Pain, redness, swelling, warmth, fever, chills, pus, or swollen lymph nodes in the armpit on that side of your body are all symptoms of an infection of the elbow. A “shooter’s abscess” is an infection that occurs when people inject illegal drugs into their arm veins.

Abuse of the elbow can result in bruises, burns, fractures, cuts, or punctures. When an injury cannot be explained or does not match the explanation, when injuries occur repeatedly, or when the explanations for the cause of the injury change, suspect possible abuse.


How can an elbow injury be prevented?

    • Stretching before and after participating in an activity.
    • Limiting the use of arm muscles to those that are not injured or strained, so they can heal more quickly.
    • Avoiding repetitive motions such as touching your nose with one hand while holding something heavy with the other arm. This will cause overuse injuries like tennis elbow, golfer’s elbow, “Little Leaguer’s” elbow (pitching), and ulnar nerve compression syndrome.
    • Padding surfaces for falls on hard floors or ground; wearing protective gear when appropriate (helmets)
    • Wearing a brace if you have had previous injury to that joint area and it is weak / unstable due to ligament damage). Putting ice packs on bruises or sprains for 15-20 minutes.
    • Using a heat pack on muscles that are strained or tight, if they have not been used in the last 24 hours.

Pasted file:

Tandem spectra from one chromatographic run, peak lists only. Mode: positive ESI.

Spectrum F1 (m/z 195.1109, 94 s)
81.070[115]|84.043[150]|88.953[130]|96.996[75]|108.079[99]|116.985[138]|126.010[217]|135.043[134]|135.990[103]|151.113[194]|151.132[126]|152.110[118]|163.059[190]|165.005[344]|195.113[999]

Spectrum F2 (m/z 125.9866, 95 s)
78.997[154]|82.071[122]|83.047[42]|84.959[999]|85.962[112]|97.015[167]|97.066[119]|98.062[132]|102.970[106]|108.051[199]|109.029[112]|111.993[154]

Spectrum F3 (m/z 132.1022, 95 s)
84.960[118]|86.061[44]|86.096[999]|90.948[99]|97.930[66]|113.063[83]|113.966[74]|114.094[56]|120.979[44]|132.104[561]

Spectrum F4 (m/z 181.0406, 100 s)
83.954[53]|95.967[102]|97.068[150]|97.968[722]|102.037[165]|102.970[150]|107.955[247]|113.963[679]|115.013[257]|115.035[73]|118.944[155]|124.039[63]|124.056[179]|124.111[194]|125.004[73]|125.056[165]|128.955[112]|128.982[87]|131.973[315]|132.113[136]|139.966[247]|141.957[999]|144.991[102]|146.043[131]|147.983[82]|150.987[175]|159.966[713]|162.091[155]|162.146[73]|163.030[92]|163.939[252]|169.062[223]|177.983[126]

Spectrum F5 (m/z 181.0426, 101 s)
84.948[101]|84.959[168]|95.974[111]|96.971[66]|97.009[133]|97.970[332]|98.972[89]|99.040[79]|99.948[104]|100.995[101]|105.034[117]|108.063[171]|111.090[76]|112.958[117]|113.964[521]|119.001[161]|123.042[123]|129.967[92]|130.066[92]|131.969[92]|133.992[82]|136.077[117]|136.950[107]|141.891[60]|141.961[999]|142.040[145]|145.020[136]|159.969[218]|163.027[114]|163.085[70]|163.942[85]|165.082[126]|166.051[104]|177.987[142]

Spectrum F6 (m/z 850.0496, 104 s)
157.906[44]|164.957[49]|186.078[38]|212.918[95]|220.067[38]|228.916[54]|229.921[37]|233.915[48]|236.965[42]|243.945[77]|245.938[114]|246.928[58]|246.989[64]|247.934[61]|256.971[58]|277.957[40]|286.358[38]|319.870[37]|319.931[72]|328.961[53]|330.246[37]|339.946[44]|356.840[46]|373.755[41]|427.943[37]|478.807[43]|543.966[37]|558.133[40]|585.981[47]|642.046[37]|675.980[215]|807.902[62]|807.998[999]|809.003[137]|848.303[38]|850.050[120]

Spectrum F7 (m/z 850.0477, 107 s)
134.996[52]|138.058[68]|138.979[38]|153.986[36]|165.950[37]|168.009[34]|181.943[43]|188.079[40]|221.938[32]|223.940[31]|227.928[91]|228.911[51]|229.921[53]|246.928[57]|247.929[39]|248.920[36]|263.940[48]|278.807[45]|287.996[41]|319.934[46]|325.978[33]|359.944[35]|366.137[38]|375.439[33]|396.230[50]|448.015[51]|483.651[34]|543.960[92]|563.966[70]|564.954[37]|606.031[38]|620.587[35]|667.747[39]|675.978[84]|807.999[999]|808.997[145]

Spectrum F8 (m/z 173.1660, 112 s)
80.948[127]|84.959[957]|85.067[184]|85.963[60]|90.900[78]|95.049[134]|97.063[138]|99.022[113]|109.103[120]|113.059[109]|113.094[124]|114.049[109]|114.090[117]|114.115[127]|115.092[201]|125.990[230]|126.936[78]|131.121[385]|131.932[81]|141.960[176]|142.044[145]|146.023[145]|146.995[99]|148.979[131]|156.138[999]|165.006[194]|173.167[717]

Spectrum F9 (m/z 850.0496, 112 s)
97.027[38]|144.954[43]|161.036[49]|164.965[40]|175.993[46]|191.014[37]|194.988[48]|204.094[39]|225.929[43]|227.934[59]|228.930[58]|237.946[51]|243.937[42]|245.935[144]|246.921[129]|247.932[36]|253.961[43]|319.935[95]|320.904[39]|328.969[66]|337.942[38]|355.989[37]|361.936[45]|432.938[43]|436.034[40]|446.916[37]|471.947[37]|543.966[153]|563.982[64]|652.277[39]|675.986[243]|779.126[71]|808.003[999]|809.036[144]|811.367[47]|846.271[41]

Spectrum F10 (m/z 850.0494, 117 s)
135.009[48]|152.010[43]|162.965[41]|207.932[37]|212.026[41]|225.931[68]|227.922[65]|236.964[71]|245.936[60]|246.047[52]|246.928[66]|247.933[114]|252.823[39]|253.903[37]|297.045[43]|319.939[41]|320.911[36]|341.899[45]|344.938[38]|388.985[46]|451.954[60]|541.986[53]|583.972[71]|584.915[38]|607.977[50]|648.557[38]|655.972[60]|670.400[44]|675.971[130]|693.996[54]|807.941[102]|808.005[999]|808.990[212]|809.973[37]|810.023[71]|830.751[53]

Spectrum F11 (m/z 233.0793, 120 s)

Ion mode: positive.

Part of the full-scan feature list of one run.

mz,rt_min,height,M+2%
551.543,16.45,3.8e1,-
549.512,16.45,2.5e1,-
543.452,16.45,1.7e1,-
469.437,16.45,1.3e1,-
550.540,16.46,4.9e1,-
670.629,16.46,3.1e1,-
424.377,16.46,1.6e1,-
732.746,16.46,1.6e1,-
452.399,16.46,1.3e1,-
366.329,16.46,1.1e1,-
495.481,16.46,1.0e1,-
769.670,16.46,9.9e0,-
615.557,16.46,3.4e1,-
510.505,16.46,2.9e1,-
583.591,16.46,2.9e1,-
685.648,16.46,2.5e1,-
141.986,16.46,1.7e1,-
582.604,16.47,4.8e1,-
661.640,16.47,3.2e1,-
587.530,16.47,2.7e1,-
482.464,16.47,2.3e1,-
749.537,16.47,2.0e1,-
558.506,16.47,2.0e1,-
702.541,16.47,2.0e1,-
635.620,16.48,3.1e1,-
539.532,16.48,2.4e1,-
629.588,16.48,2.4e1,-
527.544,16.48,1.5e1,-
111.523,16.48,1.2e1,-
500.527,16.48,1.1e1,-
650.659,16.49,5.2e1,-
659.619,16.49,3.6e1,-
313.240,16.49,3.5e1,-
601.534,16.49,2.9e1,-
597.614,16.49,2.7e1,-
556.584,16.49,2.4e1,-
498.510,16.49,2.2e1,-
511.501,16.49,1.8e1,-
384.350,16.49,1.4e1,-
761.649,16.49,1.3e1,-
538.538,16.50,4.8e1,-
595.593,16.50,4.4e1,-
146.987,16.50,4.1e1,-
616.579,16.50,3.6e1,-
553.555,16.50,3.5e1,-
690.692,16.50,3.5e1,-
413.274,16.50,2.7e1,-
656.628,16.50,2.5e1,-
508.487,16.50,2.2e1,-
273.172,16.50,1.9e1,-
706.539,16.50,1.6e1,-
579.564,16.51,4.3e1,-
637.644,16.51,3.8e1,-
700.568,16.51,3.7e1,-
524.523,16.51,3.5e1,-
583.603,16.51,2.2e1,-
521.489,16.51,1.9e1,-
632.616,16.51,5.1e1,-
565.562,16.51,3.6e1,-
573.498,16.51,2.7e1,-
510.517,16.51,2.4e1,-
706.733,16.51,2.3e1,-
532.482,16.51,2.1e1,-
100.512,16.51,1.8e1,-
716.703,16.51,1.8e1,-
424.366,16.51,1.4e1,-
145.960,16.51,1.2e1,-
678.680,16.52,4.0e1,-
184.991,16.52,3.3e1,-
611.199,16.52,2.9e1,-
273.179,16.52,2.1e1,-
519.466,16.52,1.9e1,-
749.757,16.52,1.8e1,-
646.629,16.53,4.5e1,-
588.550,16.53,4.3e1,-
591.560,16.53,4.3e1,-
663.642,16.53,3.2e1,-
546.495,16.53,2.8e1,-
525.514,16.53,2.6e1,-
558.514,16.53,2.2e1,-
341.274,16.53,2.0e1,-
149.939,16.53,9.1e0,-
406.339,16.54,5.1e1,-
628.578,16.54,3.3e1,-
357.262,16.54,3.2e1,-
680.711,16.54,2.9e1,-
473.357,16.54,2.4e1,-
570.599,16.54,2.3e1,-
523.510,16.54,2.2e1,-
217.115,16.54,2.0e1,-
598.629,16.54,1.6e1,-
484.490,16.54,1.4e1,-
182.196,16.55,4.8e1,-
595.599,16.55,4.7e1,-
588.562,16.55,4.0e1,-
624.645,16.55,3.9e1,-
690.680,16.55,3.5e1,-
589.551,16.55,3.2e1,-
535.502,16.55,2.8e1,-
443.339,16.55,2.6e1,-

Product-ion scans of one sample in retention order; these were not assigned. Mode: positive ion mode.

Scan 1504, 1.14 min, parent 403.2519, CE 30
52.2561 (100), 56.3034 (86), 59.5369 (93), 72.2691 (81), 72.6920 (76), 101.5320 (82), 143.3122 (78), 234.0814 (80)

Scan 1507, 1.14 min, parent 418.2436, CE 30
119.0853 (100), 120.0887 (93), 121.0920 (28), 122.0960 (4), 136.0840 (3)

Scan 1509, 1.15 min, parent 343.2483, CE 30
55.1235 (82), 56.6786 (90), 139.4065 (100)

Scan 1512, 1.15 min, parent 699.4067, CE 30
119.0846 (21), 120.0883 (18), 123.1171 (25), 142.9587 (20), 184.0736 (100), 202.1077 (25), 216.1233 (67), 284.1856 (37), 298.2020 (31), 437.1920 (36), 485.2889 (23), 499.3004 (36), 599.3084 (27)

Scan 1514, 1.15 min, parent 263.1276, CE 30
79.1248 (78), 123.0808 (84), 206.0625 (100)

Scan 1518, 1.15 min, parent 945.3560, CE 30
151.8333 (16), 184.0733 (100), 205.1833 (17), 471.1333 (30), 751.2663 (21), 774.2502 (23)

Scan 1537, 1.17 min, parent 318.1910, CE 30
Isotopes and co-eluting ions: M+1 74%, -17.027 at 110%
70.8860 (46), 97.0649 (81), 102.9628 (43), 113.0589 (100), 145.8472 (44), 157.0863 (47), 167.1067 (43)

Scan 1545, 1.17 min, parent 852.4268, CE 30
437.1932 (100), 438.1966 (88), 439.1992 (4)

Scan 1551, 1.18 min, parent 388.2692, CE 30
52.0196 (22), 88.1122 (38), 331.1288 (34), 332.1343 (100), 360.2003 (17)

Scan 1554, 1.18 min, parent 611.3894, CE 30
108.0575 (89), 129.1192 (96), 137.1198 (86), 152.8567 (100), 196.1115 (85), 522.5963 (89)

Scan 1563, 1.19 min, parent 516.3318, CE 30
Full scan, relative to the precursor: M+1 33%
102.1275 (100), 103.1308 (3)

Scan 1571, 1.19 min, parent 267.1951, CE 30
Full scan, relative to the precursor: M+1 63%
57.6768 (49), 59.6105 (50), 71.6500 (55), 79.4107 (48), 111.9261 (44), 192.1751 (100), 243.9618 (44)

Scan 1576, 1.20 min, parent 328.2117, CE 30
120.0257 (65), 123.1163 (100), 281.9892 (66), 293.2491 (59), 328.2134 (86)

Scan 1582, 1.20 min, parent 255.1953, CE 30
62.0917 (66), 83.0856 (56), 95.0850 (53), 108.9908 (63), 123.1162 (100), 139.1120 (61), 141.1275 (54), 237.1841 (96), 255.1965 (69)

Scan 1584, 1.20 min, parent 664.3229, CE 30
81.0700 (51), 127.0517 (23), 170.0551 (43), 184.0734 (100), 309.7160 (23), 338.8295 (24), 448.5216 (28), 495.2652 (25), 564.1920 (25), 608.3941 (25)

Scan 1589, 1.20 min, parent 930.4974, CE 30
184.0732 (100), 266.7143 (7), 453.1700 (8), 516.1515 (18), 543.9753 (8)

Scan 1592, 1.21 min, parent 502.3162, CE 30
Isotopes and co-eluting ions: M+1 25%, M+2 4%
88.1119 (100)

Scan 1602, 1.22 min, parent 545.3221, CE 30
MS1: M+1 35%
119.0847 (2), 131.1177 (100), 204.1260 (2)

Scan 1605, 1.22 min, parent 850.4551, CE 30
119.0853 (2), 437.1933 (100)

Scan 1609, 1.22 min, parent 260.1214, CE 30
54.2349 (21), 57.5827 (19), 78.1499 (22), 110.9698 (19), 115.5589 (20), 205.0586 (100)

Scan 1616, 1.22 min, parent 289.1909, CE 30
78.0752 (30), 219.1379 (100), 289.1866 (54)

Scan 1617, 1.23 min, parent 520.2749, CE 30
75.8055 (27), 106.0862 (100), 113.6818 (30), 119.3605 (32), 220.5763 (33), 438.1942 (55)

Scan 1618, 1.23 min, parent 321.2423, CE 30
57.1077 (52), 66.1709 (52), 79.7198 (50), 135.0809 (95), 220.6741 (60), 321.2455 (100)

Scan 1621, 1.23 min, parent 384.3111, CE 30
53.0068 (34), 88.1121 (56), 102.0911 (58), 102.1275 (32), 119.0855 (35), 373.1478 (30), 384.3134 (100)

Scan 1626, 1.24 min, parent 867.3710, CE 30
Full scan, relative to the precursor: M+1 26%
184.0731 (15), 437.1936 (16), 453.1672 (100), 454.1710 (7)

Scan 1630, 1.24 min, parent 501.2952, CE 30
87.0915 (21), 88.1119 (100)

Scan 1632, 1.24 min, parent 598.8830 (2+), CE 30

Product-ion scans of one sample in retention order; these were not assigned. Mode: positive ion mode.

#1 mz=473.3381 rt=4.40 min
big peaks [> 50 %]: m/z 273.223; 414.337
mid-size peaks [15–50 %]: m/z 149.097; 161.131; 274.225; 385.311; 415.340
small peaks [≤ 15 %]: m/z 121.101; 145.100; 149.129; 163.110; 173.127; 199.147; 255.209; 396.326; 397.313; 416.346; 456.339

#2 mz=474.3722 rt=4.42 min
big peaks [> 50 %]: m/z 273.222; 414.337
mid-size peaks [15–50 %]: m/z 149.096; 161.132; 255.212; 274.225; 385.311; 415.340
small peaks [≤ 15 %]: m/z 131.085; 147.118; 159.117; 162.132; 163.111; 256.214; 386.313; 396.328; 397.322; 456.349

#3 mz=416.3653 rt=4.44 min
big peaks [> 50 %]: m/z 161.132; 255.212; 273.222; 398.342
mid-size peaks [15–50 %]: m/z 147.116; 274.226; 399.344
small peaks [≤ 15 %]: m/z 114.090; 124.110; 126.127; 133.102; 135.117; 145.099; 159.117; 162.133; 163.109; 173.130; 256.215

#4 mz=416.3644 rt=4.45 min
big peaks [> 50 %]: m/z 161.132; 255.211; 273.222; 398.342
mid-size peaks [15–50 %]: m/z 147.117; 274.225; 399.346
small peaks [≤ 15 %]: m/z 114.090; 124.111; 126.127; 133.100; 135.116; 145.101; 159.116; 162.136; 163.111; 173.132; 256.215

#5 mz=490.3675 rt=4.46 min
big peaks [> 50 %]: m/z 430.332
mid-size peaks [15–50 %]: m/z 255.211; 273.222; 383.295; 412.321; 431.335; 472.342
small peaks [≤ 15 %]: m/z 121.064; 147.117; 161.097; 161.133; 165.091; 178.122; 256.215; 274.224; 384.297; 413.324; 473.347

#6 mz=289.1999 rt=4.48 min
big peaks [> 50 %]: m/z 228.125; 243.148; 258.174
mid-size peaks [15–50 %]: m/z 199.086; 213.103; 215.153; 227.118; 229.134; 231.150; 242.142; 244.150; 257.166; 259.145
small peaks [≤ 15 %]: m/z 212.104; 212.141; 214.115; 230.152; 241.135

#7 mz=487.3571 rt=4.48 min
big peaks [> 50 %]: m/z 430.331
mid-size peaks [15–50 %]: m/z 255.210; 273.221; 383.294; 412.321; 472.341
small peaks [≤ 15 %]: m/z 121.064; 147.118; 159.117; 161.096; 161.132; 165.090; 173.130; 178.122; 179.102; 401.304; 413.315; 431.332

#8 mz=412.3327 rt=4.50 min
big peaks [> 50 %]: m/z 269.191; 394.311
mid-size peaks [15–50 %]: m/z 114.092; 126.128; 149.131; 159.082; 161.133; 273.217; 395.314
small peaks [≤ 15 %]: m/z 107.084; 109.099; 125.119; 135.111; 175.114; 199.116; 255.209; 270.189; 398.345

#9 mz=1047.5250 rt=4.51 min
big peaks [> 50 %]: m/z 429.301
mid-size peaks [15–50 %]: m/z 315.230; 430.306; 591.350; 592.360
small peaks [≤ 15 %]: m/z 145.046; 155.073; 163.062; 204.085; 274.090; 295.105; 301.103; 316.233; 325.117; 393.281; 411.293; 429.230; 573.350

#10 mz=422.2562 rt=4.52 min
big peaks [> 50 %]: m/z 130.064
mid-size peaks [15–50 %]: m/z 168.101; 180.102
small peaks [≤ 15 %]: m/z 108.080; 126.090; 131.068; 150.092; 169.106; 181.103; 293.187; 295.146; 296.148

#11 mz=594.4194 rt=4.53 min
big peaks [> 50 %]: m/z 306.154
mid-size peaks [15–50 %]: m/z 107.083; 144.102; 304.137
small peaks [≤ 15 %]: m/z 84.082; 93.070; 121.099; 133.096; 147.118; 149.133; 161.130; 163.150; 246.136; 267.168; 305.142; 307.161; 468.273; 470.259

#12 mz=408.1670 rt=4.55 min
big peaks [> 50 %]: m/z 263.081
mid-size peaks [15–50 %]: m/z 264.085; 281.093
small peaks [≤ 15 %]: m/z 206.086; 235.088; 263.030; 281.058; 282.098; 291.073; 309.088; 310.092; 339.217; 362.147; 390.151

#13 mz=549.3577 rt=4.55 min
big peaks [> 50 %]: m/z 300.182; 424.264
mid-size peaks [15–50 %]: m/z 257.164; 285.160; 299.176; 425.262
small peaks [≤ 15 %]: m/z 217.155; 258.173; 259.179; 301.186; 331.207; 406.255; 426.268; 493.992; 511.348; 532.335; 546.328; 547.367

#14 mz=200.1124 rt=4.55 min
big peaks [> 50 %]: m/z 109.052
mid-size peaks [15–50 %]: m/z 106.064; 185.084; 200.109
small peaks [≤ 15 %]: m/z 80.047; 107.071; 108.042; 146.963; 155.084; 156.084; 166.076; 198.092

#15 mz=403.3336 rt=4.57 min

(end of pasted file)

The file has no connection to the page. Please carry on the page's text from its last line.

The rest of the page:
• Preventing elbow injuries is the best way to avoid an injury. But what if you already have one? Well, it’s not too late for some prevention – just keep these tips in mind so that your elbow can heal in a timely manner. If you’re struggling with how to treat your current injury, contact us! We’ll help give you advice and set up a plan of action to get back on track as soon as possible.


We know how frustrating it can be to deal with an elbow injury. It’s not just painful, but it also takes a toll on your quality of life. So if you are looking for some relief, contact us today and we will help get you back in the game!

Are You Looking for Non-Surgical
Relief from an Elbow Injury?


Dr. Chen sees patients at Saint Francis Memorial Hospital Center for Sports Medicine in Walnut Creek, California. He is a board certified Pediatrician and Sports Medicine Doctor that specializes in the non-operative medical treatment of a wide variety of various musculoskeletal conditions.  Dr. Chen graduated from St. George’s University School of Medicine and went on to complete Pediatric residency training at the University of Medicine and Dentistry in New Jersey (Rutgers), then went on to fellowship training in Sports Medicine at Cincinnati Children’s Hospital Medical Center, one of the perennially top ranked children’s hospitals in the nation. There he provided sideline coverage for NCAA Division I athletics at the University of Cincinnati and Miami University (OH). Since graduating, Dr. Chen has continued his love of sports coverage by volunteering for the San Francisco Marathon, the San Francisco Giant Race, and as the team physician for Northgate High School in Walnut Creek. Being a part of The Center for Sports Medicine allows Dr. Chen quick access to a multidisciplinary team of orthopedic surgeons, podiatrists, physiatrists, and physical therapists to return you to your highest functional level quickly and safely. Click here to contact us for your next appointment!